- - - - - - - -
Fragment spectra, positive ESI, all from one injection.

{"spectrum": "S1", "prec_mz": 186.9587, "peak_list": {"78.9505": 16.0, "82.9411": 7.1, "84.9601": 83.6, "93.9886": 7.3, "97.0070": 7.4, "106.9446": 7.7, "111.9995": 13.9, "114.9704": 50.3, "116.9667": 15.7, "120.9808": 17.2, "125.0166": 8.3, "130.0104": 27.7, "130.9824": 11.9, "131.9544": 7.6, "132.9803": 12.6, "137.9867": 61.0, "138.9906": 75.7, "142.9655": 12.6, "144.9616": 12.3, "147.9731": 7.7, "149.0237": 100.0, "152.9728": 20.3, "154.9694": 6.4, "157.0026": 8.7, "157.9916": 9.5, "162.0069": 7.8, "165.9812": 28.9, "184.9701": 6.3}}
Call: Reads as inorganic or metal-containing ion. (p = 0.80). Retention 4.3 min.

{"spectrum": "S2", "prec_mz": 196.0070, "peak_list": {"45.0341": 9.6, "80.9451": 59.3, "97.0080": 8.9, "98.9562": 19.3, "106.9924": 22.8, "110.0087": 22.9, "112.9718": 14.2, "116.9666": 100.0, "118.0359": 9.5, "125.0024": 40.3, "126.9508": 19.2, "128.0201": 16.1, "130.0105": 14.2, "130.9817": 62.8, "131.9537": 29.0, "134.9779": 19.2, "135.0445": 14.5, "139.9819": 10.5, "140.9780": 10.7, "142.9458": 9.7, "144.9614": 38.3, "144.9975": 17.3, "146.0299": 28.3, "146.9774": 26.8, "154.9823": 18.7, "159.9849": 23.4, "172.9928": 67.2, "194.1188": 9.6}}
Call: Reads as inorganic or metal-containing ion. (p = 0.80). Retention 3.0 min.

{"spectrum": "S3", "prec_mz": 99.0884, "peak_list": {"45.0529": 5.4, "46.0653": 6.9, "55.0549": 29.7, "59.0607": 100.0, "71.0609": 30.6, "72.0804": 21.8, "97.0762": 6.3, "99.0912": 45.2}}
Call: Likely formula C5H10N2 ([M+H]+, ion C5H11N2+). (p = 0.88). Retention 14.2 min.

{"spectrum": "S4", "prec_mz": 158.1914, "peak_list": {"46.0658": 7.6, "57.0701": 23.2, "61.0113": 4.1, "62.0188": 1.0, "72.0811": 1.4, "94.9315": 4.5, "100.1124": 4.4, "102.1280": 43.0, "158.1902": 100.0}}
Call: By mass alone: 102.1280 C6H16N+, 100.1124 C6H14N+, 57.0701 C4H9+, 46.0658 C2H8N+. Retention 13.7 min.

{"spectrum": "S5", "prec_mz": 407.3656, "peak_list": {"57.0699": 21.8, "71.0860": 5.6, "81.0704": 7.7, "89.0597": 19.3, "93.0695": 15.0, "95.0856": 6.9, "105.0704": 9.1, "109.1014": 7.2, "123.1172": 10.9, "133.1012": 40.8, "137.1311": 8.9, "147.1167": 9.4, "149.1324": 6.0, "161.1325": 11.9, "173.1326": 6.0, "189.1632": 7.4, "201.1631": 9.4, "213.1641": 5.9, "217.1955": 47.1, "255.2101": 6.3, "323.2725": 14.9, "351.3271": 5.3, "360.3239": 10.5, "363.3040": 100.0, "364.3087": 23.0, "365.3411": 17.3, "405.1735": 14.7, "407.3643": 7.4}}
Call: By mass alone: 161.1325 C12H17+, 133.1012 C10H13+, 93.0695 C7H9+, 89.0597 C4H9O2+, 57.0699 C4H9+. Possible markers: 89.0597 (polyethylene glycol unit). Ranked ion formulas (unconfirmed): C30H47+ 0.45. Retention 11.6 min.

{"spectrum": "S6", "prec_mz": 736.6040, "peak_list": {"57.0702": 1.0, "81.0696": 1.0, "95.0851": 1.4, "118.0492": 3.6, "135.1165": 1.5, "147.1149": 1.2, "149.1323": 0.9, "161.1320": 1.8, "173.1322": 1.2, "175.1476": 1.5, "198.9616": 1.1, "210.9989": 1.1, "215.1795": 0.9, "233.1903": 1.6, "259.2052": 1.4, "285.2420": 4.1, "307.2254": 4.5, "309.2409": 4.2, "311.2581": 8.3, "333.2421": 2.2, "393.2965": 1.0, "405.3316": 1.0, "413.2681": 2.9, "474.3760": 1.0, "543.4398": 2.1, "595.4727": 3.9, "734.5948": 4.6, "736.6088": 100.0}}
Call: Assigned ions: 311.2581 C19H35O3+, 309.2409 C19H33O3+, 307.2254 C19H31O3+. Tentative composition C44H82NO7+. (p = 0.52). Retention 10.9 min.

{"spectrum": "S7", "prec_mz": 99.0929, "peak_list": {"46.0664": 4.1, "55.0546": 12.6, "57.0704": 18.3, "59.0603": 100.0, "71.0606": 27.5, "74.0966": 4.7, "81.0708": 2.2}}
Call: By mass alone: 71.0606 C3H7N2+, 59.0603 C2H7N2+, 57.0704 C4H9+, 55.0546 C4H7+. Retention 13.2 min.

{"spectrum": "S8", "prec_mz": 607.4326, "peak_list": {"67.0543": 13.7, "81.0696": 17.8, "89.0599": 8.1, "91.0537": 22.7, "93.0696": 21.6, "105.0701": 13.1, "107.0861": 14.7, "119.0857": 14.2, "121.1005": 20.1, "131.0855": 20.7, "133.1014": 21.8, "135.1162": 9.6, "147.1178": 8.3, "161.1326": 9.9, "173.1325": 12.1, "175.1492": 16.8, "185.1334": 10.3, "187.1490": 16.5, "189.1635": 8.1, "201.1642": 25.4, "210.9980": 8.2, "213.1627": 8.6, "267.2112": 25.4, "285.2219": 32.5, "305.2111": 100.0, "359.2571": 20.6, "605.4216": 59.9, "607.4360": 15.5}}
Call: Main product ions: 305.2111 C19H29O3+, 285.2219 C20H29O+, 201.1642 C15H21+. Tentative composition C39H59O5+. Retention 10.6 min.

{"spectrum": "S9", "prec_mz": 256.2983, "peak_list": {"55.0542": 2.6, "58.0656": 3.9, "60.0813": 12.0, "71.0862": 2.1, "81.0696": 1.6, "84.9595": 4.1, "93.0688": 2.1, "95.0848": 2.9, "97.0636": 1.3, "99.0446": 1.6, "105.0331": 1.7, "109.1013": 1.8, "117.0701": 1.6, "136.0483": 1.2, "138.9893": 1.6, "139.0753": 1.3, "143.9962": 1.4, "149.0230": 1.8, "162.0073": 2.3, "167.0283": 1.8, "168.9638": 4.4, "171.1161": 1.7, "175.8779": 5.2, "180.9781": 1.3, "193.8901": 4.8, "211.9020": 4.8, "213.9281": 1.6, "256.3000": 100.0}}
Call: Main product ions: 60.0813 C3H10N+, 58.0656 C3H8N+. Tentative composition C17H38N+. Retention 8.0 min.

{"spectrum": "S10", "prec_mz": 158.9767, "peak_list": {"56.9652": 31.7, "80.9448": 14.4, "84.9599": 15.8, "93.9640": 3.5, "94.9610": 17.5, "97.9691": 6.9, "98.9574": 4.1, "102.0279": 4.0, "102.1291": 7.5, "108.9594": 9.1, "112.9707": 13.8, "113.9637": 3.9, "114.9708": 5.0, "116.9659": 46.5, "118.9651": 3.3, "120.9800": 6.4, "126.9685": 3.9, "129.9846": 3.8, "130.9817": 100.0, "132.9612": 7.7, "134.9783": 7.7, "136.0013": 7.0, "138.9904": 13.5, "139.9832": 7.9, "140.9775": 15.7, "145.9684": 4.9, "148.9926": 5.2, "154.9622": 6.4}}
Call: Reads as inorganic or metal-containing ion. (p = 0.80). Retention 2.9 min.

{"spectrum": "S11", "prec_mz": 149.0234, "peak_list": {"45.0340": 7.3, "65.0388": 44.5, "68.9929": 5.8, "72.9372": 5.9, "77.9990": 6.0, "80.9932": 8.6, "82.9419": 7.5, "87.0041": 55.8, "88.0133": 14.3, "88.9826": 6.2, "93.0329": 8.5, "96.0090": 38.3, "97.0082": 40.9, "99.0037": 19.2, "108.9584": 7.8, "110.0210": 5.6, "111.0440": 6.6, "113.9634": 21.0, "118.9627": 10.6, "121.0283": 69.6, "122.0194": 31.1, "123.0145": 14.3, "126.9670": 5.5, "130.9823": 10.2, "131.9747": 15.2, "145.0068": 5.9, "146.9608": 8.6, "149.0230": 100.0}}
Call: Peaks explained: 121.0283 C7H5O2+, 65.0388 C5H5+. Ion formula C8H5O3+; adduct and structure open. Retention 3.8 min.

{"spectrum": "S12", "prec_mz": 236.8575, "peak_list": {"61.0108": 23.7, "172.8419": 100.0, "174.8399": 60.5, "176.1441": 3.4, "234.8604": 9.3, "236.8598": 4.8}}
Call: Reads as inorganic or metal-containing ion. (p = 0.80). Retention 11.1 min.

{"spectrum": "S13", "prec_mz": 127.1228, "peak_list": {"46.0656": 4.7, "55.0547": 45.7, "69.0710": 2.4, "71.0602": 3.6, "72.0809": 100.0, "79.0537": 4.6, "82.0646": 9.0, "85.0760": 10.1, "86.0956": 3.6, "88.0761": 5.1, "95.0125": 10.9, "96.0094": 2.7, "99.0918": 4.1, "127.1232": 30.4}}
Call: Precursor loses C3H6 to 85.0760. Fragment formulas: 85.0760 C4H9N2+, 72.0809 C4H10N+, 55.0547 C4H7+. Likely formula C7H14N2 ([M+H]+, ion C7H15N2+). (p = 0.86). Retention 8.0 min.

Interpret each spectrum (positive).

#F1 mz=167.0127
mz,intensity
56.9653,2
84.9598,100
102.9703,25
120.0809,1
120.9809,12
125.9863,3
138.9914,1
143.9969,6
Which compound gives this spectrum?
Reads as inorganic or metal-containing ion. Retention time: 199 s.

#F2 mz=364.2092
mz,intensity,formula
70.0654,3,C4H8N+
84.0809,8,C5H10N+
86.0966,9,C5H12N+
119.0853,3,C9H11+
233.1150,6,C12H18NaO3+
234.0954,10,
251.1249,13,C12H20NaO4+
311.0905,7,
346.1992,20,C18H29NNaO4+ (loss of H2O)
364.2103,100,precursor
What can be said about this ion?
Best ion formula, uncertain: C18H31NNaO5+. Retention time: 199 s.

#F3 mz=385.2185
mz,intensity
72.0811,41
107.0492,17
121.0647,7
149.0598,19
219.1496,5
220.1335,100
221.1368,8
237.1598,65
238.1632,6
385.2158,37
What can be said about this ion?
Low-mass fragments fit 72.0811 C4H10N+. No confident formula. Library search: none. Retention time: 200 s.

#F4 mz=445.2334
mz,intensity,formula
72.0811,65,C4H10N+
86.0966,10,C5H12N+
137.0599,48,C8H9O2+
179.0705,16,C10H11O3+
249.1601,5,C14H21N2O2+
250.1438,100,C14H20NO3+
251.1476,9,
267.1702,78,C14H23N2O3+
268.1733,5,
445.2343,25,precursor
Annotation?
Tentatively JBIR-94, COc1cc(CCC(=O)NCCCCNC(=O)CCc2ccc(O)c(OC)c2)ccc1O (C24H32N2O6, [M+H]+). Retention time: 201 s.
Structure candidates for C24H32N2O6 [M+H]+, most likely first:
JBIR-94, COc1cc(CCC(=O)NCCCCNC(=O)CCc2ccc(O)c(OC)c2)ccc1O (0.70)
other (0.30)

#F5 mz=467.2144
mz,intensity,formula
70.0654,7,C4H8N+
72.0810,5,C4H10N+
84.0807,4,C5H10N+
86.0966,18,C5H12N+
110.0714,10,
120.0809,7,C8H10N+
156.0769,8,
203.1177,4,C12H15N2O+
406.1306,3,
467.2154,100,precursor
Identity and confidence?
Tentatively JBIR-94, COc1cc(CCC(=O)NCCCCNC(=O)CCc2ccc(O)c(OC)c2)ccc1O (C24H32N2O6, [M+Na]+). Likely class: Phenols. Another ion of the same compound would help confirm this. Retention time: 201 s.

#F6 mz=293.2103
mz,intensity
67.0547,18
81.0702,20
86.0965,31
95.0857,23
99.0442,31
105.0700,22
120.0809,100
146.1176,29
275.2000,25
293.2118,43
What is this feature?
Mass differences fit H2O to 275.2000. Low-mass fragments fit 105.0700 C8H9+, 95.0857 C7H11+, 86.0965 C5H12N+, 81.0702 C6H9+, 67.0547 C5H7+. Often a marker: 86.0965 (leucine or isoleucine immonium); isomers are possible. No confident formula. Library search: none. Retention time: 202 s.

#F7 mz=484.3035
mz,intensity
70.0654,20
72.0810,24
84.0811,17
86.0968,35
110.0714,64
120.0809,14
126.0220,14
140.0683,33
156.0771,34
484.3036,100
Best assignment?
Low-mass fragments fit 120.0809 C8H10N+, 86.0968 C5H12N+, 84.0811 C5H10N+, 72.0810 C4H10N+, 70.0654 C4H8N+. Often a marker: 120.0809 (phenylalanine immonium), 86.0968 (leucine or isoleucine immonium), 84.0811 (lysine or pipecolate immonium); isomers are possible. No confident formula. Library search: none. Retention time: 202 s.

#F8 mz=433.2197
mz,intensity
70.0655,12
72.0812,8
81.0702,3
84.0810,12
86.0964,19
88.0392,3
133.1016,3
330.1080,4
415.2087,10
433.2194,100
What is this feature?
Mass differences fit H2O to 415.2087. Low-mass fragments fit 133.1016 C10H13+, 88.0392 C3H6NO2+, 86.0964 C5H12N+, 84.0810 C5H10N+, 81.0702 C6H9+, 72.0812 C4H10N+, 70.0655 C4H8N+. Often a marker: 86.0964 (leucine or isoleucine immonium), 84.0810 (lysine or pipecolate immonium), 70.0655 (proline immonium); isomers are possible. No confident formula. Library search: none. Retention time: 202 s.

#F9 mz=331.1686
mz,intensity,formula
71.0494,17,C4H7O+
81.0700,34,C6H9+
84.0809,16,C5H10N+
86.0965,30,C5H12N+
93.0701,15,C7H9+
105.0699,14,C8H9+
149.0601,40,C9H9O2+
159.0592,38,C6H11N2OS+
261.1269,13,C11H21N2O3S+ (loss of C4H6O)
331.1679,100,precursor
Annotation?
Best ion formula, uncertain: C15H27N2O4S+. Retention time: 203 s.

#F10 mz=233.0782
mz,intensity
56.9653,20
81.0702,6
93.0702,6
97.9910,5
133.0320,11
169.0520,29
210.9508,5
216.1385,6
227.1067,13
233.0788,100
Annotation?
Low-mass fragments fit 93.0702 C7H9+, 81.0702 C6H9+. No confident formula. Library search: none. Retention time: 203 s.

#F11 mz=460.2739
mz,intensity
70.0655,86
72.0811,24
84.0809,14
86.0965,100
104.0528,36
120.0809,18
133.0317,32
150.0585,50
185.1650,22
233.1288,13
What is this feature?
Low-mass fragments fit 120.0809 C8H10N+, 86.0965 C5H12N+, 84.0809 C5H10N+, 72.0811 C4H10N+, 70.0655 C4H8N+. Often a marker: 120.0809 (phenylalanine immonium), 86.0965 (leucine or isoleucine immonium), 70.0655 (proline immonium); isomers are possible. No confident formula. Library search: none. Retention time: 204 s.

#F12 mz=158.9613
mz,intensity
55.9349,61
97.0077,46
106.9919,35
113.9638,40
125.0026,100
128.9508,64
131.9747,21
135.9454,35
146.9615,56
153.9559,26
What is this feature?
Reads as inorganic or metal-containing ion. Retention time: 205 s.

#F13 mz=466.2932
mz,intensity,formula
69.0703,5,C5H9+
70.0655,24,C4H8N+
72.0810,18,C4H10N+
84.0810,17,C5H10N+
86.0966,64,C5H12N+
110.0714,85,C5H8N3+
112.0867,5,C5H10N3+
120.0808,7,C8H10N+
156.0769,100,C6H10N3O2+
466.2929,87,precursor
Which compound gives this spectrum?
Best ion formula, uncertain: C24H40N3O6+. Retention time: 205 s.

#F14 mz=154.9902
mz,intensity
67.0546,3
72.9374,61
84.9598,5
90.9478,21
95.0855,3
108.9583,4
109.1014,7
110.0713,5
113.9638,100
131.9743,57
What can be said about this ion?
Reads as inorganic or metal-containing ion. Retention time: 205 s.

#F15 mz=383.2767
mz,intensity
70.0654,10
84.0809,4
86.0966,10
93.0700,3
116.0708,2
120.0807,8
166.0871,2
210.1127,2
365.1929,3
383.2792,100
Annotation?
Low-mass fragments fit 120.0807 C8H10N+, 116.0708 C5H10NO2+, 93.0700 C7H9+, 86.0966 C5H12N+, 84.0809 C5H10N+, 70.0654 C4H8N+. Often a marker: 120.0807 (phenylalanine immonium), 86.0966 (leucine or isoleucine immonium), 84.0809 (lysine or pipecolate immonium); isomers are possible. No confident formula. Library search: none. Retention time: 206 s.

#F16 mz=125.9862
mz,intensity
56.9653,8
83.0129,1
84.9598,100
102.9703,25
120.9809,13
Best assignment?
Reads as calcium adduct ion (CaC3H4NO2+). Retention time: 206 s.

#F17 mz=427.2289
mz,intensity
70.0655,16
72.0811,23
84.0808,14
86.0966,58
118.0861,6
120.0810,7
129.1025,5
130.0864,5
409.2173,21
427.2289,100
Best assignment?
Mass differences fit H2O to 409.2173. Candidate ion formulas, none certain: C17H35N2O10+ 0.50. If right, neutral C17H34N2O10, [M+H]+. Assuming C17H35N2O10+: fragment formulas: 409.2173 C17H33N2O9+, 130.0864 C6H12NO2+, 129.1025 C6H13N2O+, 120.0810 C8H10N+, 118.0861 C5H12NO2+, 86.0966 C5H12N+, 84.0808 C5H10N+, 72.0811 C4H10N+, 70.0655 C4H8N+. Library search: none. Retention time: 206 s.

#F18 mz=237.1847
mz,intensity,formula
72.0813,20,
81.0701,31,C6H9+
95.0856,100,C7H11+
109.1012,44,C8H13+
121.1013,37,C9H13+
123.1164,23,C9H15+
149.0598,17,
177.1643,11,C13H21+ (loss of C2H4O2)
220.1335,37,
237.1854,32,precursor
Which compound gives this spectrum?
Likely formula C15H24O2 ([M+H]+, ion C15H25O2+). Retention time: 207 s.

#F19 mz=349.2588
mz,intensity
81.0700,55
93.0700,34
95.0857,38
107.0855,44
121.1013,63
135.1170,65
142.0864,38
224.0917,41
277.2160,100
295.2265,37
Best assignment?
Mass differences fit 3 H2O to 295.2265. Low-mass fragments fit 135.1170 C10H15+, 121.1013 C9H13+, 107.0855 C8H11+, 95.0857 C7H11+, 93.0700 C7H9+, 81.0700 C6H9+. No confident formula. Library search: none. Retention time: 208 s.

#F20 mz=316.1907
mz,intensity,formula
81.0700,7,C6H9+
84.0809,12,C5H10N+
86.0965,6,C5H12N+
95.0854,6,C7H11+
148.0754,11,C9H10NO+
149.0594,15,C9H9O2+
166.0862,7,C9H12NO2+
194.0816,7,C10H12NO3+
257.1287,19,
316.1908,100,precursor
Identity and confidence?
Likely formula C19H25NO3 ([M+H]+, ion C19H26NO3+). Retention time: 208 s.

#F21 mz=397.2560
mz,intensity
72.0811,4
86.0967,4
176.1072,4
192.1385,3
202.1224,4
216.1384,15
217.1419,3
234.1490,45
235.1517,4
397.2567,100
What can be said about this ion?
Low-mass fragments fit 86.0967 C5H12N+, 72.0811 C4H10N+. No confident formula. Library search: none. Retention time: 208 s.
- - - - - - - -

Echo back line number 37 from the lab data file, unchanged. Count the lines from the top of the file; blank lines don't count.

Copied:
138.9914,1